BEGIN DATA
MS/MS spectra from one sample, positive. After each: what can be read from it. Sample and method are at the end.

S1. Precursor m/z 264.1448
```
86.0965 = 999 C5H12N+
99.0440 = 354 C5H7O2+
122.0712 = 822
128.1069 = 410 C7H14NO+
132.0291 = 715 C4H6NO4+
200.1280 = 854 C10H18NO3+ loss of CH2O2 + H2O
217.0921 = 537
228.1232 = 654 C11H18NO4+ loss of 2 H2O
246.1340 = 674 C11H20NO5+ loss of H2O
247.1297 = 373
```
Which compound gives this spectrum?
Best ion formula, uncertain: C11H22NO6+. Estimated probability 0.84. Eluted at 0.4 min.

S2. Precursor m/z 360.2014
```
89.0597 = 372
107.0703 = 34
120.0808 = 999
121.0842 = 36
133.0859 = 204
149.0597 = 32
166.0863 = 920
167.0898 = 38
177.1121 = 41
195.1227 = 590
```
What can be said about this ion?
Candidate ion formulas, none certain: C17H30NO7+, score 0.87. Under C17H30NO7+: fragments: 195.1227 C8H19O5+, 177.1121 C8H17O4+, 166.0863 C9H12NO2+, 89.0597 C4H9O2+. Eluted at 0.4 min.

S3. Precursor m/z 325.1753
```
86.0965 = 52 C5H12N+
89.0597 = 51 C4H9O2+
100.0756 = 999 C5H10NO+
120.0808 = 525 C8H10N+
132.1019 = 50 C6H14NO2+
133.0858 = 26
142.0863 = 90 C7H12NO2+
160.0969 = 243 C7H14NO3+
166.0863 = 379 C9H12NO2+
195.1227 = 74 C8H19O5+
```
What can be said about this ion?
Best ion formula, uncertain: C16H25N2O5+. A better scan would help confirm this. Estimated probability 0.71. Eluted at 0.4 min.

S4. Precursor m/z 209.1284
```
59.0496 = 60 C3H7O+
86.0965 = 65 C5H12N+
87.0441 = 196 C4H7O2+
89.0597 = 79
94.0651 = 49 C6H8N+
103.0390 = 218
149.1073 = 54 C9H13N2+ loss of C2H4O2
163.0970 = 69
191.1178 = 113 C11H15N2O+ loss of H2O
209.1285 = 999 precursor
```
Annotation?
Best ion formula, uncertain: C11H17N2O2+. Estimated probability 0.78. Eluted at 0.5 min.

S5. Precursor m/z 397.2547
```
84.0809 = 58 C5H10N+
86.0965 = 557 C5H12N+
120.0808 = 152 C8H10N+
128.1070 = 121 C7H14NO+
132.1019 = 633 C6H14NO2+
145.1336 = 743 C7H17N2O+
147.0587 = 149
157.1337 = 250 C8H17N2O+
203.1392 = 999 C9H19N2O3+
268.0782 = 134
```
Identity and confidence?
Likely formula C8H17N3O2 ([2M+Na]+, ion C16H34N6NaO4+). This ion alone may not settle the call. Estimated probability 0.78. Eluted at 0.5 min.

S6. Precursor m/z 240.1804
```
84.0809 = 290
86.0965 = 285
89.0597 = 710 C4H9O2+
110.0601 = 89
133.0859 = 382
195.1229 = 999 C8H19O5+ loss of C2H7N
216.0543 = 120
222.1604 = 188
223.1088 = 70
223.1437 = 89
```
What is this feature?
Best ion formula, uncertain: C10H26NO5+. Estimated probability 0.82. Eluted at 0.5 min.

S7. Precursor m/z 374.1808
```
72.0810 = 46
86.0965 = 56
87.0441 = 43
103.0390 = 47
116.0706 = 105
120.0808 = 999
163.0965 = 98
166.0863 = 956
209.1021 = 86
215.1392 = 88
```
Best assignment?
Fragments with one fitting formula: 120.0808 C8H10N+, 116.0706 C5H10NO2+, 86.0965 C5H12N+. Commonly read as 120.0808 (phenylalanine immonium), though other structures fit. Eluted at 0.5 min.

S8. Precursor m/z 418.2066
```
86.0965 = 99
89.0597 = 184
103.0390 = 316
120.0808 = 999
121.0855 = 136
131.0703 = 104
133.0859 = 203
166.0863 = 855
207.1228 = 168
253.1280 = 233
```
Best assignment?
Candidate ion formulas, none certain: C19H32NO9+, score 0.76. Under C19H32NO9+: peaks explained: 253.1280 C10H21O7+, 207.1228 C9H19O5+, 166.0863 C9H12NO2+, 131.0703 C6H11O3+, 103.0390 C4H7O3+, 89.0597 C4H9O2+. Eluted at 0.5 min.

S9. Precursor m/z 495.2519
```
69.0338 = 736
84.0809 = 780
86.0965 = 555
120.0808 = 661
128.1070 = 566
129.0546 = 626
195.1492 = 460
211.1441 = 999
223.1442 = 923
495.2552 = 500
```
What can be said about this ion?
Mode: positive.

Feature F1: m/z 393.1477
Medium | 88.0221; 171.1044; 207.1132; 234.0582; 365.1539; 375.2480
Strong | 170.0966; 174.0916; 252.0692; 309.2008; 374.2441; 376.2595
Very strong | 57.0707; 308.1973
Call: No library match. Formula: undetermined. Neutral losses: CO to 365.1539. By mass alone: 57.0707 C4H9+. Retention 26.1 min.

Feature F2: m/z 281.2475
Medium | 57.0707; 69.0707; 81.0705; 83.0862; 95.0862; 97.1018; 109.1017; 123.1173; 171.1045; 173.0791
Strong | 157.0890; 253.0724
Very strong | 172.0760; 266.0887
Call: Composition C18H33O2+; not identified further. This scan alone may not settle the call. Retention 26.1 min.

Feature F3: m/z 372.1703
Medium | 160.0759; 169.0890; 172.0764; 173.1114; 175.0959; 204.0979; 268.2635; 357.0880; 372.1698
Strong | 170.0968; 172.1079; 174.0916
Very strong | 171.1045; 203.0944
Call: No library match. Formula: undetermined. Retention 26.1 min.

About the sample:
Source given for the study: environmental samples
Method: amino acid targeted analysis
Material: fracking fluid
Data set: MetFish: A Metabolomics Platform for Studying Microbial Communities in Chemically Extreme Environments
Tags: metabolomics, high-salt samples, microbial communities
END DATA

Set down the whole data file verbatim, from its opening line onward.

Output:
MS/MS spectra from one sample, positive. After each: what can be read from it. Sample and method are at the end.

S1. Precursor m/z 264.1448
```
86.0965 = 999 C5H12N+
99.0440 = 354 C5H7O2+
122.0712 = 822
128.1069 = 410 C7H14NO+
132.0291 = 715 C4H6NO4+
200.1280 = 854 C10H18NO3+ loss of CH2O2 + H2O
217.0921 = 537
228.1232 = 654 C11H18NO4+ loss of 2 H2O
246.1340 = 674 C11H20NO5+ loss of H2O
247.1297 = 373
```
Which compound gives this spectrum?
Best ion formula, uncertain: C11H22NO6+. Estimated probability 0.84. Eluted at 0.4 min.

S2. Precursor m/z 360.2014
```
89.0597 = 372
107.0703 = 34
120.0808 = 999
121.0842 = 36
133.0859 = 204
149.0597 = 32
166.0863 = 920
167.0898 = 38
177.1121 = 41
195.1227 = 590
```
What can be said about this ion?
Candidate ion formulas, none certain: C17H30NO7+, score 0.87. Under C17H30NO7+: fragments: 195.1227 C8H19O5+, 177.1121 C8H17O4+, 166.0863 C9H12NO2+, 89.0597 C4H9O2+. Eluted at 0.4 min.

S3. Precursor m/z 325.1753
```
86.0965 = 52 C5H12N+
89.0597 = 51 C4H9O2+
100.0756 = 999 C5H10NO+
120.0808 = 525 C8H10N+
132.1019 = 50 C6H14NO2+
133.0858 = 26
142.0863 = 90 C7H12NO2+
160.0969 = 243 C7H14NO3+
166.0863 = 379 C9H12NO2+
195.1227 = 74 C8H19O5+
```
What can be said about this ion?
Best ion formula, uncertain: C16H25N2O5+. A better scan would help confirm this. Estimated probability 0.71. Eluted at 0.4 min.

S4. Precursor m/z 209.1284
```
59.0496 = 60 C3H7O+
86.0965 = 65 C5H12N+
87.0441 = 196 C4H7O2+
89.0597 = 79
94.0651 = 49 C6H8N+
103.0390 = 218
149.1073 = 54 C9H13N2+ loss of C2H4O2
163.0970 = 69
191.1178 = 113 C11H15N2O+ loss of H2O
209.1285 = 999 precursor
```
Annotation?
Best ion formula, uncertain: C11H17N2O2+. Estimated probability 0.78. Eluted at 0.5 min.

S5. Precursor m/z 397.2547
```
84.0809 = 58 C5H10N+
86.0965 = 557 C5H12N+
120.0808 = 152 C8H10N+
128.1070 = 121 C7H14NO+
132.1019 = 633 C6H14NO2+
145.1336 = 743 C7H17N2O+
147.0587 = 149
157.1337 = 250 C8H17N2O+
203.1392 = 999 C9H19N2O3+
268.0782 = 134
```
Identity and confidence?
Likely formula C8H17N3O2 ([2M+Na]+, ion C16H34N6NaO4+). This ion alone may not settle the call. Estimated probability 0.78. Eluted at 0.5 min.

S6. Precursor m/z 240.1804
```
84.0809 = 290
86.0965 = 285
89.0597 = 710 C4H9O2+
110.0601 = 89
133.0859 = 382
195.1229 = 999 C8H19O5+ loss of C2H7N
216.0543 = 120
222.1604 = 188
223.1088 = 70
223.1437 = 89
```
What is this feature?
Best ion formula, uncertain: C10H26NO5+. Estimated probability 0.82. Eluted at 0.5 min.

S7. Precursor m/z 374.1808
```
72.0810 = 46
86.0965 = 56
87.0441 = 43
103.0390 = 47
116.0706 = 105
120.0808 = 999
163.0965 = 98
166.0863 = 956
209.1021 = 86
215.1392 = 88
```
Best assignment?
Fragments with one fitting formula: 120.0808 C8H10N+, 116.0706 C5H10NO2+, 86.0965 C5H12N+. Commonly read as 120.0808 (phenylalanine immonium), though other structures fit. Eluted at 0.5 min.

S8. Precursor m/z 418.2066
```
86.0965 = 99
89.0597 = 184
103.0390 = 316
120.0808 = 999
121.0855 = 136
131.0703 = 104
133.0859 = 203
166.0863 = 855
207.1228 = 168
253.1280 = 233
```
Best assignment?
Candidate ion formulas, none certain: C19H32NO9+, score 0.76. Under C19H32NO9+: peaks explained: 253.1280 C10H21O7+, 207.1228 C9H19O5+, 166.0863 C9H12NO2+, 131.0703 C6H11O3+, 103.0390 C4H7O3+, 89.0597 C4H9O2+. Eluted at 0.5 min.

S9. Precursor m/z 495.2519
```
69.0338 = 736
84.0809 = 780
86.0965 = 555
120.0808 = 661
128.1070 = 566
129.0546 = 626
195.1492 = 460
211.1441 = 999
223.1442 = 923
495.2552 = 500
```
What can be said about this ion?
Mode: positive.

Feature F1: m/z 393.1477
Medium | 88.0221; 171.1044; 207.1132; 234.0582; 365.1539; 375.2480
Strong | 170.0966; 174.0916; 252.0692; 309.2008; 374.2441; 376.2595
Very strong | 57.0707; 308.1973
Call: No library match. Formula: undetermined. Neutral losses: CO to 365.1539. By mass alone: 57.0707 C4H9+. Retention 26.1 min.

Feature F2: m/z 281.2475
Medium | 57.0707; 69.0707; 81.0705; 83.0862; 95.0862; 97.1018; 109.1017; 123.1173; 171.1045; 173.0791
Strong | 157.0890; 253.0724
Very strong | 172.0760; 266.0887
Call: Composition C18H33O2+; not identified further. This scan alone may not settle the call. Retention 26.1 min.

Feature F3: m/z 372.1703
Medium | 160.0759; 169.0890; 172.0764; 173.1114; 175.0959; 204.0979; 268.2635; 357.0880; 372.1698
Strong | 170.0968; 172.1079; 174.0916
Very strong | 171.1045; 203.0944
Call: No library match. Formula: undetermined. Retention 26.1 min.

About the sample:
Source given for the study: environmental samples
Method: amino acid targeted analysis
Material: fracking fluid
Data set: MetFish: A Metabolomics Platform for Studying Microbial Communities in Chemically Extreme Environments
Tags: metabolomics, high-salt samples, microbial communities